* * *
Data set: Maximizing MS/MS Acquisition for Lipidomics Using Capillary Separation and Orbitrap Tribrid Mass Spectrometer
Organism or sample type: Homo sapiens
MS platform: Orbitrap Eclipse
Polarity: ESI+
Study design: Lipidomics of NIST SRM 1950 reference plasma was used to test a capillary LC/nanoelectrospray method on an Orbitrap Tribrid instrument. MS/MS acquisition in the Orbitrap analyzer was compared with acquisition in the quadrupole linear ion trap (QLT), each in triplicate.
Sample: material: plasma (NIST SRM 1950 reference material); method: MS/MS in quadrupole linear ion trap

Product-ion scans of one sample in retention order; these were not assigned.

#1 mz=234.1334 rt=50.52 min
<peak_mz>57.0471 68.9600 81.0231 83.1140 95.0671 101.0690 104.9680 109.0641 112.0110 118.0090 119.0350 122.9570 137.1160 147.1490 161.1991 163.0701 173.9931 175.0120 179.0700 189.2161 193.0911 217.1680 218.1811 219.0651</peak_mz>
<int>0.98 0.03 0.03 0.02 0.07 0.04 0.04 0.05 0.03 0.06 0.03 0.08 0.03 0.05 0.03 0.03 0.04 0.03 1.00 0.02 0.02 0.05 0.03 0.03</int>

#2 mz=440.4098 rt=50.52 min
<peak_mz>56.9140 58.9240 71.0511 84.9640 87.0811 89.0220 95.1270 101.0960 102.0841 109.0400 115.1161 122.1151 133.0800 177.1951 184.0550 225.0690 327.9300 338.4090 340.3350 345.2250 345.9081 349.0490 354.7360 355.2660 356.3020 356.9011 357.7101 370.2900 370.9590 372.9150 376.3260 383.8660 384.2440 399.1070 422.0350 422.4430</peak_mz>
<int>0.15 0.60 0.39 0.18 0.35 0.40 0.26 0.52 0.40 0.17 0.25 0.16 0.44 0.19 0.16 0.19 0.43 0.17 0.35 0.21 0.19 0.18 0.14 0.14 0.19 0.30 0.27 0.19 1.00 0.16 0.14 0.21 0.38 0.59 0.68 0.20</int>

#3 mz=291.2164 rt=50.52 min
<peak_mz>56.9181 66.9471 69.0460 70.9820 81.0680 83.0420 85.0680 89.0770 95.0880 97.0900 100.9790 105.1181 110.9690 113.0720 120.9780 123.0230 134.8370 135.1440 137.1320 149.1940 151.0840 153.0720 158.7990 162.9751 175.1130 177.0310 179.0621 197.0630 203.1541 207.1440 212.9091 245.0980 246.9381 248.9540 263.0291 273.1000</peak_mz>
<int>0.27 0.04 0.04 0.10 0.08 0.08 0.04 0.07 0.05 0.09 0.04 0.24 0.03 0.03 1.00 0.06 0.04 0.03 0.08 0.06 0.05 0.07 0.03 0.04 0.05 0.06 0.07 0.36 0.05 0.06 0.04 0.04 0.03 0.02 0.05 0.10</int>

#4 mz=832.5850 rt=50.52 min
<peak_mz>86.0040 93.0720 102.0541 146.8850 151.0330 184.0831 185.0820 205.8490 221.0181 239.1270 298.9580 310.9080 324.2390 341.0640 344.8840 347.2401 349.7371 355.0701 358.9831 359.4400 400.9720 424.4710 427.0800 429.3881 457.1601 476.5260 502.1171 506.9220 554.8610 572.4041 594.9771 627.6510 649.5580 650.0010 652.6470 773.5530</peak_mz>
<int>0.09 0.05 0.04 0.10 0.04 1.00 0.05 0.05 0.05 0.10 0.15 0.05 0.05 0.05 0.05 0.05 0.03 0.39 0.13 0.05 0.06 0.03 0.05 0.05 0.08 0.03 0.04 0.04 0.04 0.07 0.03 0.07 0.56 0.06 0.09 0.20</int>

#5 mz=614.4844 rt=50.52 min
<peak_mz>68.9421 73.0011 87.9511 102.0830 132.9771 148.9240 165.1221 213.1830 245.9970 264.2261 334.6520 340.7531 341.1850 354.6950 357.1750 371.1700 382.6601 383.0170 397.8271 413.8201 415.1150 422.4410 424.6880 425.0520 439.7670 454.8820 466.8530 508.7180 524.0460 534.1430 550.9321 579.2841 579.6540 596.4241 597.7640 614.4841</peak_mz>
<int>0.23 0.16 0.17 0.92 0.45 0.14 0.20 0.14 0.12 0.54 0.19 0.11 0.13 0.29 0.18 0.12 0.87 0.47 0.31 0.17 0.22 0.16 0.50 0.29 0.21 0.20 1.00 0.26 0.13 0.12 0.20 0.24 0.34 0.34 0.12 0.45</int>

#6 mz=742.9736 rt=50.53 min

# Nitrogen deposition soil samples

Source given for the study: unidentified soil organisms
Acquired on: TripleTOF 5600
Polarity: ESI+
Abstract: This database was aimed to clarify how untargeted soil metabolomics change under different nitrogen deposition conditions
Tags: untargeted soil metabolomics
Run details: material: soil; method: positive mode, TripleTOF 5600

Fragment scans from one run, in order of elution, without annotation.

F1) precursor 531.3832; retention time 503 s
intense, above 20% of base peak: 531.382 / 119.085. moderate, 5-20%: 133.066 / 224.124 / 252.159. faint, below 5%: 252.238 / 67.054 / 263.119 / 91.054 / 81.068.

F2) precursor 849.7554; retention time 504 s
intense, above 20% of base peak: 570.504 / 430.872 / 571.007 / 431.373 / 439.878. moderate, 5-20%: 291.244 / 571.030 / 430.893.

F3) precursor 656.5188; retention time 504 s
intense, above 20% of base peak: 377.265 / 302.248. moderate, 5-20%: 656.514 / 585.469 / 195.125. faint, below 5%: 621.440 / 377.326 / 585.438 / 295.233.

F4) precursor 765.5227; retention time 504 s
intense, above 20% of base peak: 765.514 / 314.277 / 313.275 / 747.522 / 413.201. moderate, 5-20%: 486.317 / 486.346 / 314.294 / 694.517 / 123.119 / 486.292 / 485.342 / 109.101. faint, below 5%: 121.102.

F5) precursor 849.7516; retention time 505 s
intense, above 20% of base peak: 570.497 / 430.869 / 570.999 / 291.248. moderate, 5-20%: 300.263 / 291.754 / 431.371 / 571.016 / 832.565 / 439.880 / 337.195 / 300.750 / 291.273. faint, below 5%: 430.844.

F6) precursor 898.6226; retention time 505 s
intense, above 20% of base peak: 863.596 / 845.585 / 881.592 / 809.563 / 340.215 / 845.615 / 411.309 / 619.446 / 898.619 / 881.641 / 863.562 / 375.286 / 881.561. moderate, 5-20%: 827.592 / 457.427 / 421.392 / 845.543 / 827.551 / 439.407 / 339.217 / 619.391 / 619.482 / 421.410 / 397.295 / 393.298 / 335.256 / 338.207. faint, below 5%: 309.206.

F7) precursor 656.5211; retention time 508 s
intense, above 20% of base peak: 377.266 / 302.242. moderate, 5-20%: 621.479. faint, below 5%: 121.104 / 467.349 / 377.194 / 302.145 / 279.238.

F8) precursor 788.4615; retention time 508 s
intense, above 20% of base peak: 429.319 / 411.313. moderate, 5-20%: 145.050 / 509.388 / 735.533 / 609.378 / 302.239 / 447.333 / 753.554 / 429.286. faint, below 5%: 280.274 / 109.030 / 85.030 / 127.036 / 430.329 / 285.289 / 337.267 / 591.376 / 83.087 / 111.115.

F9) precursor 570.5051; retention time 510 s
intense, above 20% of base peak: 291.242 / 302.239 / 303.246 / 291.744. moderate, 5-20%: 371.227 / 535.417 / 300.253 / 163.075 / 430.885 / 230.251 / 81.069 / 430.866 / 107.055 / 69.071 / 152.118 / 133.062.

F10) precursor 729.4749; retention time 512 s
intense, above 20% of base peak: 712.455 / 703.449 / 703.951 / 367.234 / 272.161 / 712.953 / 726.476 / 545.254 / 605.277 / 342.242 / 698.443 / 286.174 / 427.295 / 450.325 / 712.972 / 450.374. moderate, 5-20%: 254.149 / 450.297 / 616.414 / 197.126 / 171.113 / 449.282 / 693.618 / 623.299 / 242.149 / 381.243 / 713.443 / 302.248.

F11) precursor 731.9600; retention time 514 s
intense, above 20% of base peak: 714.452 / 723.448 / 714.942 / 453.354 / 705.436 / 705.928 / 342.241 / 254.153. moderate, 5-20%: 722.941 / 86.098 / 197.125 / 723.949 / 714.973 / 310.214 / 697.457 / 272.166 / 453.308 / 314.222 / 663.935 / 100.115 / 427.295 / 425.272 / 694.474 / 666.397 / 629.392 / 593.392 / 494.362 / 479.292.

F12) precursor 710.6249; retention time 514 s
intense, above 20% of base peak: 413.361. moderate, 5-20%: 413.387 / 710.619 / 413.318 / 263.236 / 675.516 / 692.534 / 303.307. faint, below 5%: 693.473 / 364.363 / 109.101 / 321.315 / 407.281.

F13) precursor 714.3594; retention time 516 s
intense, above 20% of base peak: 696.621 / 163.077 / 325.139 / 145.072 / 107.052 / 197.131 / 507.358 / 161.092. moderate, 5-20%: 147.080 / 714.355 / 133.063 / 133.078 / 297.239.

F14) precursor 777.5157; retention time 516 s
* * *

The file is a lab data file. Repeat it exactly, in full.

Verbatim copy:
Data set: Maximizing MS/MS Acquisition for Lipidomics Using Capillary Separation and Orbitrap Tribrid Mass Spectrometer
Organism or sample type: Homo sapiens
MS platform: Orbitrap Eclipse
Polarity: ESI+
Study design: Lipidomics of NIST SRM 1950 reference plasma was used to test a capillary LC/nanoelectrospray method on an Orbitrap Tribrid instrument. MS/MS acquisition in the Orbitrap analyzer was compared with acquisition in the quadrupole linear ion trap (QLT), each in triplicate.
Sample: material: plasma (NIST SRM 1950 reference material); method: MS/MS in quadrupole linear ion trap

Product-ion scans of one sample in retention order; these were not assigned.

#1 mz=234.1334 rt=50.52 min
<peak_mz>57.0471 68.9600 81.0231 83.1140 95.0671 101.0690 104.9680 109.0641 112.0110 118.0090 119.0350 122.9570 137.1160 147.1490 161.1991 163.0701 173.9931 175.0120 179.0700 189.2161 193.0911 217.1680 218.1811 219.0651</peak_mz>
<int>0.98 0.03 0.03 0.02 0.07 0.04 0.04 0.05 0.03 0.06 0.03 0.08 0.03 0.05 0.03 0.03 0.04 0.03 1.00 0.02 0.02 0.05 0.03 0.03</int>

#2 mz=440.4098 rt=50.52 min
<peak_mz>56.9140 58.9240 71.0511 84.9640 87.0811 89.0220 95.1270 101.0960 102.0841 109.0400 115.1161 122.1151 133.0800 177.1951 184.0550 225.0690 327.9300 338.4090 340.3350 345.2250 345.9081 349.0490 354.7360 355.2660 356.3020 356.9011 357.7101 370.2900 370.9590 372.9150 376.3260 383.8660 384.2440 399.1070 422.0350 422.4430</peak_mz>
<int>0.15 0.60 0.39 0.18 0.35 0.40 0.26 0.52 0.40 0.17 0.25 0.16 0.44 0.19 0.16 0.19 0.43 0.17 0.35 0.21 0.19 0.18 0.14 0.14 0.19 0.30 0.27 0.19 1.00 0.16 0.14 0.21 0.38 0.59 0.68 0.20</int>

#3 mz=291.2164 rt=50.52 min
<peak_mz>56.9181 66.9471 69.0460 70.9820 81.0680 83.0420 85.0680 89.0770 95.0880 97.0900 100.9790 105.1181 110.9690 113.0720 120.9780 123.0230 134.8370 135.1440 137.1320 149.1940 151.0840 153.0720 158.7990 162.9751 175.1130 177.0310 179.0621 197.0630 203.1541 207.1440 212.9091 245.0980 246.9381 248.9540 263.0291 273.1000</peak_mz>
<int>0.27 0.04 0.04 0.10 0.08 0.08 0.04 0.07 0.05 0.09 0.04 0.24 0.03 0.03 1.00 0.06 0.04 0.03 0.08 0.06 0.05 0.07 0.03 0.04 0.05 0.06 0.07 0.36 0.05 0.06 0.04 0.04 0.03 0.02 0.05 0.10</int>

#4 mz=832.5850 rt=50.52 min
<peak_mz>86.0040 93.0720 102.0541 146.8850 151.0330 184.0831 185.0820 205.8490 221.0181 239.1270 298.9580 310.9080 324.2390 341.0640 344.8840 347.2401 349.7371 355.0701 358.9831 359.4400 400.9720 424.4710 427.0800 429.3881 457.1601 476.5260 502.1171 506.9220 554.8610 572.4041 594.9771 627.6510 649.5580 650.0010 652.6470 773.5530</peak_mz>
<int>0.09 0.05 0.04 0.10 0.04 1.00 0.05 0.05 0.05 0.10 0.15 0.05 0.05 0.05 0.05 0.05 0.03 0.39 0.13 0.05 0.06 0.03 0.05 0.05 0.08 0.03 0.04 0.04 0.04 0.07 0.03 0.07 0.56 0.06 0.09 0.20</int>

#5 mz=614.4844 rt=50.52 min
<peak_mz>68.9421 73.0011 87.9511 102.0830 132.9771 148.9240 165.1221 213.1830 245.9970 264.2261 334.6520 340.7531 341.1850 354.6950 357.1750 371.1700 382.6601 383.0170 397.8271 413.8201 415.1150 422.4410 424.6880 425.0520 439.7670 454.8820 466.8530 508.7180 524.0460 534.1430 550.9321 579.2841 579.6540 596.4241 597.7640 614.4841</peak_mz>
<int>0.23 0.16 0.17 0.92 0.45 0.14 0.20 0.14 0.12 0.54 0.19 0.11 0.13 0.29 0.18 0.12 0.87 0.47 0.31 0.17 0.22 0.16 0.50 0.29 0.21 0.20 1.00 0.26 0.13 0.12 0.20 0.24 0.34 0.34 0.12 0.45</int>

#6 mz=742.9736 rt=50.53 min

# Nitrogen deposition soil samples

Source given for the study: unidentified soil organisms
Acquired on: TripleTOF 5600
Polarity: ESI+
Abstract: This database was aimed to clarify how untargeted soil metabolomics change under different nitrogen deposition conditions
Tags: untargeted soil metabolomics
Run details: material: soil; method: positive mode, TripleTOF 5600

Fragment scans from one run, in order of elution, without annotation.

F1) precursor 531.3832; retention time 503 s
intense, above 20% of base peak: 531.382 / 119.085. moderate, 5-20%: 133.066 / 224.124 / 252.159. faint, below 5%: 252.238 / 67.054 / 263.119 / 91.054 / 81.068.

F2) precursor 849.7554; retention time 504 s
intense, above 20% of base peak: 570.504 / 430.872 / 571.007 / 431.373 / 439.878. moderate, 5-20%: 291.244 / 571.030 / 430.893.

F3) precursor 656.5188; retention time 504 s
intense, above 20% of base peak: 377.265 / 302.248. moderate, 5-20%: 656.514 / 585.469 / 195.125. faint, below 5%: 621.440 / 377.326 / 585.438 / 295.233.

F4) precursor 765.5227; retention time 504 s
intense, above 20% of base peak: 765.514 / 314.277 / 313.275 / 747.522 / 413.201. moderate, 5-20%: 486.317 / 486.346 / 314.294 / 694.517 / 123.119 / 486.292 / 485.342 / 109.101. faint, below 5%: 121.102.

F5) precursor 849.7516; retention time 505 s
intense, above 20% of base peak: 570.497 / 430.869 / 570.999 / 291.248. moderate, 5-20%: 300.263 / 291.754 / 431.371 / 571.016 / 832.565 / 439.880 / 337.195 / 300.750 / 291.273. faint, below 5%: 430.844.

F6) precursor 898.6226; retention time 505 s
intense, above 20% of base peak: 863.596 / 845.585 / 881.592 / 809.563 / 340.215 / 845.615 / 411.309 / 619.446 / 898.619 / 881.641 / 863.562 / 375.286 / 881.561. moderate, 5-20%: 827.592 / 457.427 / 421.392 / 845.543 / 827.551 / 439.407 / 339.217 / 619.391 / 619.482 / 421.410 / 397.295 / 393.298 / 335.256 / 338.207. faint, below 5%: 309.206.

F7) precursor 656.5211; retention time 508 s
intense, above 20% of base peak: 377.266 / 302.242. moderate, 5-20%: 621.479. faint, below 5%: 121.104 / 467.349 / 377.194 / 302.145 / 279.238.

F8) precursor 788.4615; retention time 508 s
intense, above 20% of base peak: 429.319 / 411.313. moderate, 5-20%: 145.050 / 509.388 / 735.533 / 609.378 / 302.239 / 447.333 / 753.554 / 429.286. faint, below 5%: 280.274 / 109.030 / 85.030 / 127.036 / 430.329 / 285.289 / 337.267 / 591.376 / 83.087 / 111.115.

F9) precursor 570.5051; retention time 510 s
intense, above 20% of base peak: 291.242 / 302.239 / 303.246 / 291.744. moderate, 5-20%: 371.227 / 535.417 / 300.253 / 163.075 / 430.885 / 230.251 / 81.069 / 430.866 / 107.055 / 69.071 / 152.118 / 133.062.

F10) precursor 729.4749; retention time 512 s
intense, above 20% of base peak: 712.455 / 703.449 / 703.951 / 367.234 / 272.161 / 712.953 / 726.476 / 545.254 / 605.277 / 342.242 / 698.443 / 286.174 / 427.295 / 450.325 / 712.972 / 450.374. moderate, 5-20%: 254.149 / 450.297 / 616.414 / 197.126 / 171.113 / 449.282 / 693.618 / 623.299 / 242.149 / 381.243 / 713.443 / 302.248.

F11) precursor 731.9600; retention time 514 s
intense, above 20% of base peak: 714.452 / 723.448 / 714.942 / 453.354 / 705.436 / 705.928 / 342.241 / 254.153. moderate, 5-20%: 722.941 / 86.098 / 197.125 / 723.949 / 714.973 / 310.214 / 697.457 / 272.166 / 453.308 / 314.222 / 663.935 / 100.115 / 427.295 / 425.272 / 694.474 / 666.397 / 629.392 / 593.392 / 494.362 / 479.292.

F12) precursor 710.6249; retention time 514 s
intense, above 20% of base peak: 413.361. moderate, 5-20%: 413.387 / 710.619 / 413.318 / 263.236 / 675.516 / 692.534 / 303.307. faint, below 5%: 693.473 / 364.363 / 109.101 / 321.315 / 407.281.

F13) precursor 714.3594; retention time 516 s
intense, above 20% of base peak: 696.621 / 163.077 / 325.139 / 145.072 / 107.052 / 197.131 / 507.358 / 161.092. moderate, 5-20%: 147.080 / 714.355 / 133.063 / 133.078 / 297.239.

F14) precursor 777.5157; retention time 516 s